That’s my two cents, think and focus. Do you have any more habits that help you write quality content quickly? Please share.

Boost interest by writing like Conan dissing NBC

1. Fear of writing is second only to fear of public speaking, studies confirm.

2. Joe is one of those guys who would give you his sandwich if you forgot your lunch. Too bad sharing his expertise on x protocols doesn’t come so easily.

Sorry about the tricks, but I wanted to make some points about how to be an interesting writer at work.

My first draft head was straightforward but boring until I added the bit about Conan, to demonstrate how to add interest to a title by relating it to a controversial, magnetic celebrity. If you came here for dirt on Conan, you can stop reading, though I must confess I enjoyed his rant the other night.

The Conan-NBC showdown also highlights how conflict makes life–and writing–more interesting. Do not try the celebrity hook too often, unless it’s relevant. Or you’ll anger the Google gods.

As for my leads, I made up the study about the fear of writing. I wanted to point out how dramatic facts can make for an interesting intro.

I also made up Joe, though I know many people like him, who need to learn how to share their knowledge through the written word. The quick anecdote was intended to attract people who can relate to his dilemma.

Of course, there are other ways to lift your writing from dull to dazzling. We hear many of them in scintillating conversations.

Greater talkers:
*use colorful phrases
*provide me with new meaningful or exotic information
*talk about me
*express ideas clearly
*paint vivid pictures
*employ pleasing rhythm and pacing
*challenge my point of view
*tell stories well
*are funny
*compare and contrast
*push controversial opinions
*pick fights
*make dramatic or outrageous assertions
*touch hearts

Any more you can think of?

Unlike writers, talkers can add interest through voice tone and gestures. For writing, think of the equivalent, such as using bolding to emphasize a point or an ellipsis to indicate a pause…

The advantage of writing over talking is that you can write things in your first draft that you would be embarrassed to say out loud. Unlike talking, you get to revise and tone it down if you’re not comfortable.

So next time you’re getting bored with your own writing, try going over the top on the first draft. Have some fun. Have sober second thoughts when you revise.

There is no way around the need to create interest through your writing. Most of us compete for readers’ attention many times a day, whether it’s an email inviting people to your meeting a proposal that must stand out from the crowd.

If you don’t generate interest at the starting line, few people will read you. If you don’t continue with interest, fewer will trudge through to the finish.

You cannot sound like a dentist in the middle of a cleaning and wonder why no one seems to have read, understood or acted on your email, report, post or other written words. Besides, writing for interest is a lot more fun.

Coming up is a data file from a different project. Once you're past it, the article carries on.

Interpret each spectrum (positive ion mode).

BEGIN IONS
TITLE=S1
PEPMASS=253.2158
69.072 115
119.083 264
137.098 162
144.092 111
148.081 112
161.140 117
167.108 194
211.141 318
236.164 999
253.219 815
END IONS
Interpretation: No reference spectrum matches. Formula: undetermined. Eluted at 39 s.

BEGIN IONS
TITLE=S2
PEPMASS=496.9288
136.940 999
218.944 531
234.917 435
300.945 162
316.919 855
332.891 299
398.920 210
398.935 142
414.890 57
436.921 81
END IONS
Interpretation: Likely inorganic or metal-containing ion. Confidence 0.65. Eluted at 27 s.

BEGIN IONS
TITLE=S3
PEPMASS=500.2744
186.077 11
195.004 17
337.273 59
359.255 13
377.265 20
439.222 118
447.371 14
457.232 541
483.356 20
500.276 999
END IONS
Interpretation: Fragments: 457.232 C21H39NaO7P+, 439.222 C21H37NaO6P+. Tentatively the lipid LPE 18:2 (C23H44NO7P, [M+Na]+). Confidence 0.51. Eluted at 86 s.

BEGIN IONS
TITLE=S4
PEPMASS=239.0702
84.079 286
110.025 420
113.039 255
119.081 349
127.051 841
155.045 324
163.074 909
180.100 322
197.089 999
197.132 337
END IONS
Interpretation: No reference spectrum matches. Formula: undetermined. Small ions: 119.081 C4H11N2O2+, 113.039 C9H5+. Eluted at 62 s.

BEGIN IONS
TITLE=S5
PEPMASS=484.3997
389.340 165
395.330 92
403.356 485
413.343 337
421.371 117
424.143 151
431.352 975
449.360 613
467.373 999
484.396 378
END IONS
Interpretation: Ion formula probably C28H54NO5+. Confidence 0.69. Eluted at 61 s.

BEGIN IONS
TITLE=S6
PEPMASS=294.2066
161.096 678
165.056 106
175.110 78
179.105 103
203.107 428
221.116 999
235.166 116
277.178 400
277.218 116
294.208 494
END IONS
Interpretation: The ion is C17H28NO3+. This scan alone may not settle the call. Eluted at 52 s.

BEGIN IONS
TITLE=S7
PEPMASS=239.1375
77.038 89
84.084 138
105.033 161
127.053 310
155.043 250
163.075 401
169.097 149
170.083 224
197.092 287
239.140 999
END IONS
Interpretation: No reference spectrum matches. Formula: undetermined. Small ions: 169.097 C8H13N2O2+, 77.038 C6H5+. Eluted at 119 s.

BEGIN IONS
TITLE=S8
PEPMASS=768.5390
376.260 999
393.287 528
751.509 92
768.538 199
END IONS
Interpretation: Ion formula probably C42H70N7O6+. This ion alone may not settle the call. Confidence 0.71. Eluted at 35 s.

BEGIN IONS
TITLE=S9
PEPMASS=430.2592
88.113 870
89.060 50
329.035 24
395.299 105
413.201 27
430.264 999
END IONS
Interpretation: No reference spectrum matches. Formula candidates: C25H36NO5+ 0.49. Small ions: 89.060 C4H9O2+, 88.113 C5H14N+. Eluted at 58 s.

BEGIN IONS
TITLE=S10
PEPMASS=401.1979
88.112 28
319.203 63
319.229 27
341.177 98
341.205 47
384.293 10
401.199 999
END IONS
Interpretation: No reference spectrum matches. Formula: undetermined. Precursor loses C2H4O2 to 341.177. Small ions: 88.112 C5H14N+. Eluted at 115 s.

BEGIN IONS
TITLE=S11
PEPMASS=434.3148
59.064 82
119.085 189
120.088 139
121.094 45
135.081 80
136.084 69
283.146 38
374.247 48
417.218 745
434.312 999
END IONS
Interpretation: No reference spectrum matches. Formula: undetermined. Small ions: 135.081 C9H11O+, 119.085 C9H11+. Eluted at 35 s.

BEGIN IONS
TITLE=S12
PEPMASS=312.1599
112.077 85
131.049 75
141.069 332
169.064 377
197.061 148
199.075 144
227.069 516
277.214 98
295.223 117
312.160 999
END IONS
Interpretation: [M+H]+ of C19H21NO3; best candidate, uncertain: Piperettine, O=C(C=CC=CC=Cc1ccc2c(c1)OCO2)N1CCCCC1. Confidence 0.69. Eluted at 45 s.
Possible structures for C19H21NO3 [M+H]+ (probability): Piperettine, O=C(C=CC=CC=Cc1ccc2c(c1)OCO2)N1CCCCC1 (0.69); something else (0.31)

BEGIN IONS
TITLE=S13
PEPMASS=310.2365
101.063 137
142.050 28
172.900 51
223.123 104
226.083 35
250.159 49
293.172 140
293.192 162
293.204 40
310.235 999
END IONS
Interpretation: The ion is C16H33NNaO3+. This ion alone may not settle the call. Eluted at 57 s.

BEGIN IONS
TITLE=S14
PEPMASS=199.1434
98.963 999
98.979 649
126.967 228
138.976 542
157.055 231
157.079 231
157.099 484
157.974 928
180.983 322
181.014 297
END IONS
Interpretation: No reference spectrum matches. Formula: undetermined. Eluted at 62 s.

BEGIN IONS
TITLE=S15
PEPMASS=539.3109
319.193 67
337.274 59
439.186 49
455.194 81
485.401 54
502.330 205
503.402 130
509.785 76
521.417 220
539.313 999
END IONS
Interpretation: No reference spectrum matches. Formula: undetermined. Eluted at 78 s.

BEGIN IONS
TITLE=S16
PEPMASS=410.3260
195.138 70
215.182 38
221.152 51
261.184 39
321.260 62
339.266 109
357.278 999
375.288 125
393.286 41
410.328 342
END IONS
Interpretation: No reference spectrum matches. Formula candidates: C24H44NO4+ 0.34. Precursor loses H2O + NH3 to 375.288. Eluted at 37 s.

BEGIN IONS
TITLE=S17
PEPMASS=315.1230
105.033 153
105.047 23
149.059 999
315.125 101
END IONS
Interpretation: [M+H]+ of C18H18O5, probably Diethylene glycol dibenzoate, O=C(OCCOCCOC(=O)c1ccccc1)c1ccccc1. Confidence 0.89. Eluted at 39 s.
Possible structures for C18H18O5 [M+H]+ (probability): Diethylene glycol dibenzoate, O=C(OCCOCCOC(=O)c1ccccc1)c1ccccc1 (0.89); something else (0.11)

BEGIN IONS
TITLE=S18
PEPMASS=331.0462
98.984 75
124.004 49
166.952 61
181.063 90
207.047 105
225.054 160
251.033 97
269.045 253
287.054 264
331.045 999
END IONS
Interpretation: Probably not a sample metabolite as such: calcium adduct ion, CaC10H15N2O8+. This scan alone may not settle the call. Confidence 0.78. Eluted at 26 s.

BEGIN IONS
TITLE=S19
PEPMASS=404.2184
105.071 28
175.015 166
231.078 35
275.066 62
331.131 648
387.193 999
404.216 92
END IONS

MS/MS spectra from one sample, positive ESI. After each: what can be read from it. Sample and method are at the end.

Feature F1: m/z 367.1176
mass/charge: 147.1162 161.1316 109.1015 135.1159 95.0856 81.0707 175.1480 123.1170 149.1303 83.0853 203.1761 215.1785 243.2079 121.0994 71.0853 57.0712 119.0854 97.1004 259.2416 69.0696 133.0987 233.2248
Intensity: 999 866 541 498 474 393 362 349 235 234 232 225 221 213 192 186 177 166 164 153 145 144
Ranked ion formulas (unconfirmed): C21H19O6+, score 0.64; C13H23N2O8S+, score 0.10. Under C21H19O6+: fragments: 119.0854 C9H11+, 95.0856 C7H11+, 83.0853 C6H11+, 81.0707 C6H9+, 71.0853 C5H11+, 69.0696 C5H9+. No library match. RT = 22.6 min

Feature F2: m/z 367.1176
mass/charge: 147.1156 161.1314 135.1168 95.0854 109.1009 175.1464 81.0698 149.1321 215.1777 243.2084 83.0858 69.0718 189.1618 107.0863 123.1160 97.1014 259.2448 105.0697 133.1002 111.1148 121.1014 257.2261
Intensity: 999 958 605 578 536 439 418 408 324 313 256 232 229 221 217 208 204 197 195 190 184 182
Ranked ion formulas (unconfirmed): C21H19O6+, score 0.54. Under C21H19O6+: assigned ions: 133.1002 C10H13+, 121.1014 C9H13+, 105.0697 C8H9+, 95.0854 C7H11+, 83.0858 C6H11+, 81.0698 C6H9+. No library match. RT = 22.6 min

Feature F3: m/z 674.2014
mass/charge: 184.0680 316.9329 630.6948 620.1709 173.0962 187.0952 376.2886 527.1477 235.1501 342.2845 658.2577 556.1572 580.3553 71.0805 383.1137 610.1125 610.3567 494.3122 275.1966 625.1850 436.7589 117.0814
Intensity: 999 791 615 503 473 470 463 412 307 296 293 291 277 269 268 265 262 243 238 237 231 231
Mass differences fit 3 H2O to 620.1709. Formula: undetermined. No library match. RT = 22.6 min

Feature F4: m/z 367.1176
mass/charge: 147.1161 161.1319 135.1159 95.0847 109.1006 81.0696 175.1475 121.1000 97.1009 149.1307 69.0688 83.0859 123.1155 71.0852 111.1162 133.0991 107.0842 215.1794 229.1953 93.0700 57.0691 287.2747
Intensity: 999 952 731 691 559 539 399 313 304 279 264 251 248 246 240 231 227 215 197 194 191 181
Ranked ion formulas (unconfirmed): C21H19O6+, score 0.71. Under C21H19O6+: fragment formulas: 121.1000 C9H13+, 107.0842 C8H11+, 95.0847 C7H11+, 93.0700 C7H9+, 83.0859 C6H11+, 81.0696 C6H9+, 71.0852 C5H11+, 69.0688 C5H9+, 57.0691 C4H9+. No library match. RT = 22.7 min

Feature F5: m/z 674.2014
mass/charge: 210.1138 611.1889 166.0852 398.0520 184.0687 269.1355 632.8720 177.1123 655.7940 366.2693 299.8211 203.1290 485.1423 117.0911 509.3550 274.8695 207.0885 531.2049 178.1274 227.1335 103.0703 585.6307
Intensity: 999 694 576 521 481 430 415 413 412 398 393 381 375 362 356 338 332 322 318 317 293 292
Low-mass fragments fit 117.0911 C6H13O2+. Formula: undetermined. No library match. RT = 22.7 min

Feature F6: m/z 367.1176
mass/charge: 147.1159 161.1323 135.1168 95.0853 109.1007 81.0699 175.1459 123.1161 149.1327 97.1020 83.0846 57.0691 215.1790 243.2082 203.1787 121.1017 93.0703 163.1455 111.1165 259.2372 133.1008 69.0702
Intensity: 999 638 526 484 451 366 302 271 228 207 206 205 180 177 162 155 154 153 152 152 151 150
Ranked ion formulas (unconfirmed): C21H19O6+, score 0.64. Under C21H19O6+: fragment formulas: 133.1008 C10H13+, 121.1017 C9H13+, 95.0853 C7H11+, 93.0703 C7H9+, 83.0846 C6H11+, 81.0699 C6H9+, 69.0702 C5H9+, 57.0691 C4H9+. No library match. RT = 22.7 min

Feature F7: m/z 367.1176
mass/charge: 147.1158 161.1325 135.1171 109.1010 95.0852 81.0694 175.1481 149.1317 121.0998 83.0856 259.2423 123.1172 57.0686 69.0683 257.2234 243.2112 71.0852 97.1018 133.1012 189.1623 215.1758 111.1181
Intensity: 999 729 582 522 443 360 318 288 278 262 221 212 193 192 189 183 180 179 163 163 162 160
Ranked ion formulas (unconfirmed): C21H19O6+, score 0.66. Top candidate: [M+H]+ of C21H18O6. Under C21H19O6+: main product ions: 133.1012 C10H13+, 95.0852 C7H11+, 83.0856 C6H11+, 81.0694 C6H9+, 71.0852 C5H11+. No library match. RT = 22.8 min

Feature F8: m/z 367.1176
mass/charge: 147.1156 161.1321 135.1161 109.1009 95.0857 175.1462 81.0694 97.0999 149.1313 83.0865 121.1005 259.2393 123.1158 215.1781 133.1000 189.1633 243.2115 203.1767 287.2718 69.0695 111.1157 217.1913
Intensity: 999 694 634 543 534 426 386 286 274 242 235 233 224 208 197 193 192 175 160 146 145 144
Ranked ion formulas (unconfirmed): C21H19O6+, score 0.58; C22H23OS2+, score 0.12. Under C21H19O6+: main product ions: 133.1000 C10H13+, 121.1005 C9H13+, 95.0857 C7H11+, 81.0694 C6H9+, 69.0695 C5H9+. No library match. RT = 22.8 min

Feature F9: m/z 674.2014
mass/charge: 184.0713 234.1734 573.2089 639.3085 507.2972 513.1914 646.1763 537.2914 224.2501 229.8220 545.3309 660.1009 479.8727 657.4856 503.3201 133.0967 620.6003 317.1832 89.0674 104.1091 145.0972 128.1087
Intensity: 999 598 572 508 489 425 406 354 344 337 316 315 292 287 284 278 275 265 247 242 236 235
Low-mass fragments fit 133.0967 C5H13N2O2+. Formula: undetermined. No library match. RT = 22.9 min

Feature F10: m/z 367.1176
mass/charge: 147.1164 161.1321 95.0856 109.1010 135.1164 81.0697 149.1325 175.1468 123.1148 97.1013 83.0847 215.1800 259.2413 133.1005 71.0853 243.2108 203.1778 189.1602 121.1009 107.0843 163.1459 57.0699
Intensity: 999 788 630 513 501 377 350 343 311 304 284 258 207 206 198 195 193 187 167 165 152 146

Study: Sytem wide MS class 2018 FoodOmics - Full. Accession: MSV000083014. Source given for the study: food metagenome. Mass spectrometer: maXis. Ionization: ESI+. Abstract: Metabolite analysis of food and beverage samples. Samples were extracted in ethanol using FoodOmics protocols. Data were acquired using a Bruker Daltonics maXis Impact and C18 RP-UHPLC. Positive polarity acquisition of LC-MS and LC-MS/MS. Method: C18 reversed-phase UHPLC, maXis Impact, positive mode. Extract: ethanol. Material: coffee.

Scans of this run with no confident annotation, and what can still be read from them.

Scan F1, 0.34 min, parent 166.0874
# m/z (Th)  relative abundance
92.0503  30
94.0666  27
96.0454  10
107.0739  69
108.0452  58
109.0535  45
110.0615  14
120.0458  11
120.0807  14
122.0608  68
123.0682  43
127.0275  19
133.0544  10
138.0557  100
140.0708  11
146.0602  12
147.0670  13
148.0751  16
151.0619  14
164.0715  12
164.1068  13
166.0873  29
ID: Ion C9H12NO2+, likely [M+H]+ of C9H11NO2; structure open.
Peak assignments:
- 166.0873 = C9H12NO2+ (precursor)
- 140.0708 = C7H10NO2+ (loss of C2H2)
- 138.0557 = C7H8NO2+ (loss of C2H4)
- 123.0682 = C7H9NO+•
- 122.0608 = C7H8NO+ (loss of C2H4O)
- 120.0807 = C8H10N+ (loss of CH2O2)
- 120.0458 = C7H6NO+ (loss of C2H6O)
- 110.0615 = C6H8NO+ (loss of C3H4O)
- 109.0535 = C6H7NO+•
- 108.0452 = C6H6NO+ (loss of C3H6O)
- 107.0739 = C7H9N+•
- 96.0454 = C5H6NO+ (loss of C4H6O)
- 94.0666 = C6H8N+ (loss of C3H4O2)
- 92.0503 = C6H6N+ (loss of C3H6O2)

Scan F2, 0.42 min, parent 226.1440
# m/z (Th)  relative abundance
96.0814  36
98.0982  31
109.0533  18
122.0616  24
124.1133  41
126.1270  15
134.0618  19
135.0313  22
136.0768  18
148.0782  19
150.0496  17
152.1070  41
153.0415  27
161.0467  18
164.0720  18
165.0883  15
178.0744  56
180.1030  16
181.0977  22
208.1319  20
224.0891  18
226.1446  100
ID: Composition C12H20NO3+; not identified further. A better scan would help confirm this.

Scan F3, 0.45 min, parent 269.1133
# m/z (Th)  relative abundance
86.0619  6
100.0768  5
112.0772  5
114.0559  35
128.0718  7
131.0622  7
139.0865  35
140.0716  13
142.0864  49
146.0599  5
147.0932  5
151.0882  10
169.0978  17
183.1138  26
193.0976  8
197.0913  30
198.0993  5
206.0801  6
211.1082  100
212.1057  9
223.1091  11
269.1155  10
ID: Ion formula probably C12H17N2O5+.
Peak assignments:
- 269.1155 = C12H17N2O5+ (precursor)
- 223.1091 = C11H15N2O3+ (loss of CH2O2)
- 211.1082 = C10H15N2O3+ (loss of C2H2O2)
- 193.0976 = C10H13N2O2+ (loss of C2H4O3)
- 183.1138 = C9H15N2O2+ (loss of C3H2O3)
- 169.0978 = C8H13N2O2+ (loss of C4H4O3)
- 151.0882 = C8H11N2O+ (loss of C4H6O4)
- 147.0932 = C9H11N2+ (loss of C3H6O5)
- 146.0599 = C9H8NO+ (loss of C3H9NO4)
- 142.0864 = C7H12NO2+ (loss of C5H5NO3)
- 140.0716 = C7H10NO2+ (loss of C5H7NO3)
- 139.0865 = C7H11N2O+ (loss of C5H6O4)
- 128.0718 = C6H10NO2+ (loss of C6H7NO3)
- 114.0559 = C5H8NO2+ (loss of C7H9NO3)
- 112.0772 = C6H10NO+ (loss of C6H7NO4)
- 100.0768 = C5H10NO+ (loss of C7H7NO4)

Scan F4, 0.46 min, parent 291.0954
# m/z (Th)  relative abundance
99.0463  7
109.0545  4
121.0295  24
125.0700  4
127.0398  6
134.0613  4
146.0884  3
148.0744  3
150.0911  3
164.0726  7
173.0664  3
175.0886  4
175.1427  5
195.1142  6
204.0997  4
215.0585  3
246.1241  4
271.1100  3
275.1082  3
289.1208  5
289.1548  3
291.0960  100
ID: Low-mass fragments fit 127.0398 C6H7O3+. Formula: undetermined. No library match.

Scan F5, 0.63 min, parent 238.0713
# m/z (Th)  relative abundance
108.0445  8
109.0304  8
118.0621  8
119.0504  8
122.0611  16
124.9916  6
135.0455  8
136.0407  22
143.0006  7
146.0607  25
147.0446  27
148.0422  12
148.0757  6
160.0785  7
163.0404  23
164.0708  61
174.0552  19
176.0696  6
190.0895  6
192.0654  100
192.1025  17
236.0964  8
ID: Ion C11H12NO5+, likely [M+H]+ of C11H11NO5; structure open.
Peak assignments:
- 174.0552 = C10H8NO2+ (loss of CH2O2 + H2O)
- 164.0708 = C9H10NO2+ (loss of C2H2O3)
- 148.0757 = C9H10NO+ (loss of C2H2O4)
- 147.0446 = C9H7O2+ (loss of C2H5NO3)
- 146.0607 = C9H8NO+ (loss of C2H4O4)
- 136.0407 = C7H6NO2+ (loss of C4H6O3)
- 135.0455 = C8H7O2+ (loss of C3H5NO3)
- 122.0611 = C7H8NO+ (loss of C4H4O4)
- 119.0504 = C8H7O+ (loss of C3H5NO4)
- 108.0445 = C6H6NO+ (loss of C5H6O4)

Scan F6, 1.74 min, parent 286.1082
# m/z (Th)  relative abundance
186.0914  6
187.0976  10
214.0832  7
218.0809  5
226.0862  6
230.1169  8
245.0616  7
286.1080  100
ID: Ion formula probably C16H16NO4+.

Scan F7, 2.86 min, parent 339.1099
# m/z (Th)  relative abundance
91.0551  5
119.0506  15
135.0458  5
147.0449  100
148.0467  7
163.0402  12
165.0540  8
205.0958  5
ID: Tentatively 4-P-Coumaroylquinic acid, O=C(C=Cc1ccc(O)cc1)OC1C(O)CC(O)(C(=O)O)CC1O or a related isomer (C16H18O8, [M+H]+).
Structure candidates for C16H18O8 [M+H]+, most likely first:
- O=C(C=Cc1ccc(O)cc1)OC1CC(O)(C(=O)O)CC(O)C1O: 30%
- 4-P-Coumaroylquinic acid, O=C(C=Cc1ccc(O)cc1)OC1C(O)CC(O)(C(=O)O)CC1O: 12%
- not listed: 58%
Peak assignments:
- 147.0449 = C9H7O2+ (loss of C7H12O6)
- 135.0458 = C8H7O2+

He/she/it/they drives/drive me crazy: my last grammar target

I’ve left he/she/it/they to the last of my three-pronged attack on bad grammar because it’s more difficult.

Even so, I have come up with an easy tip: Use “they” when you’re referring to a singular subject if you are referring to a general subject, such as the team, the client or the user, but only if it’s easier for the reader to understand and doesn’t offend any grammar-stickler target readers and especially if it lets you avoid being sexist.

Okay, so it’s not as brief as my earlier tips on contractions and sound-alikes and me, myself and I and that, who, which. But this is trickier. Let me explain.

Most people are fine with this example: “The team won the award because they are so good at customer service.” Although “team” is singular, they know that the term refers to more than one person.

However, this may not be the best solution if you are writing for people who care about grammar. For them, you’re wise to turn “team” into a plural, as in “The team members won because they… ” You could refer to the team as “it” but that would be dehumanizing.

Turning a singular into a plural also lets you side step the awkward “he or she.”

Sadly, sometimes you can’t simply tack on a word like “members” to make the subject plural. For example, “The client sent their best regards.” Let’s assume the client refers to a company, not an individual. “Their” works. Besides, unless I was referring to a specific individual, “sent his (or her) best regards,” would be sexist.

A year ago, I would have balked at writing “the client sends their best regards.” After years of resistance and too many awkward “he or she”s, I’ve slacked off. I was relieved to see in the comments on the recent Copyblogger grammar post that many people agree it’s time to move on.

Like society, language evolves. As long the changes don’t impair our ability to understand each other, it’s all good. Don’t you agree?

The war on bad grammar: the two biggest, easiest targets

This post has been updated and moved to: http://www.stickycommunication.ca/2010/07/operation-bad-grammar-the-biggest-easiest-targets/

Tell me a very short story: 8 tips

This post has been updated and moved to http://www.stickycommunication.ca/2010/10/how-to-write-stories-that-dont-produce-yawns/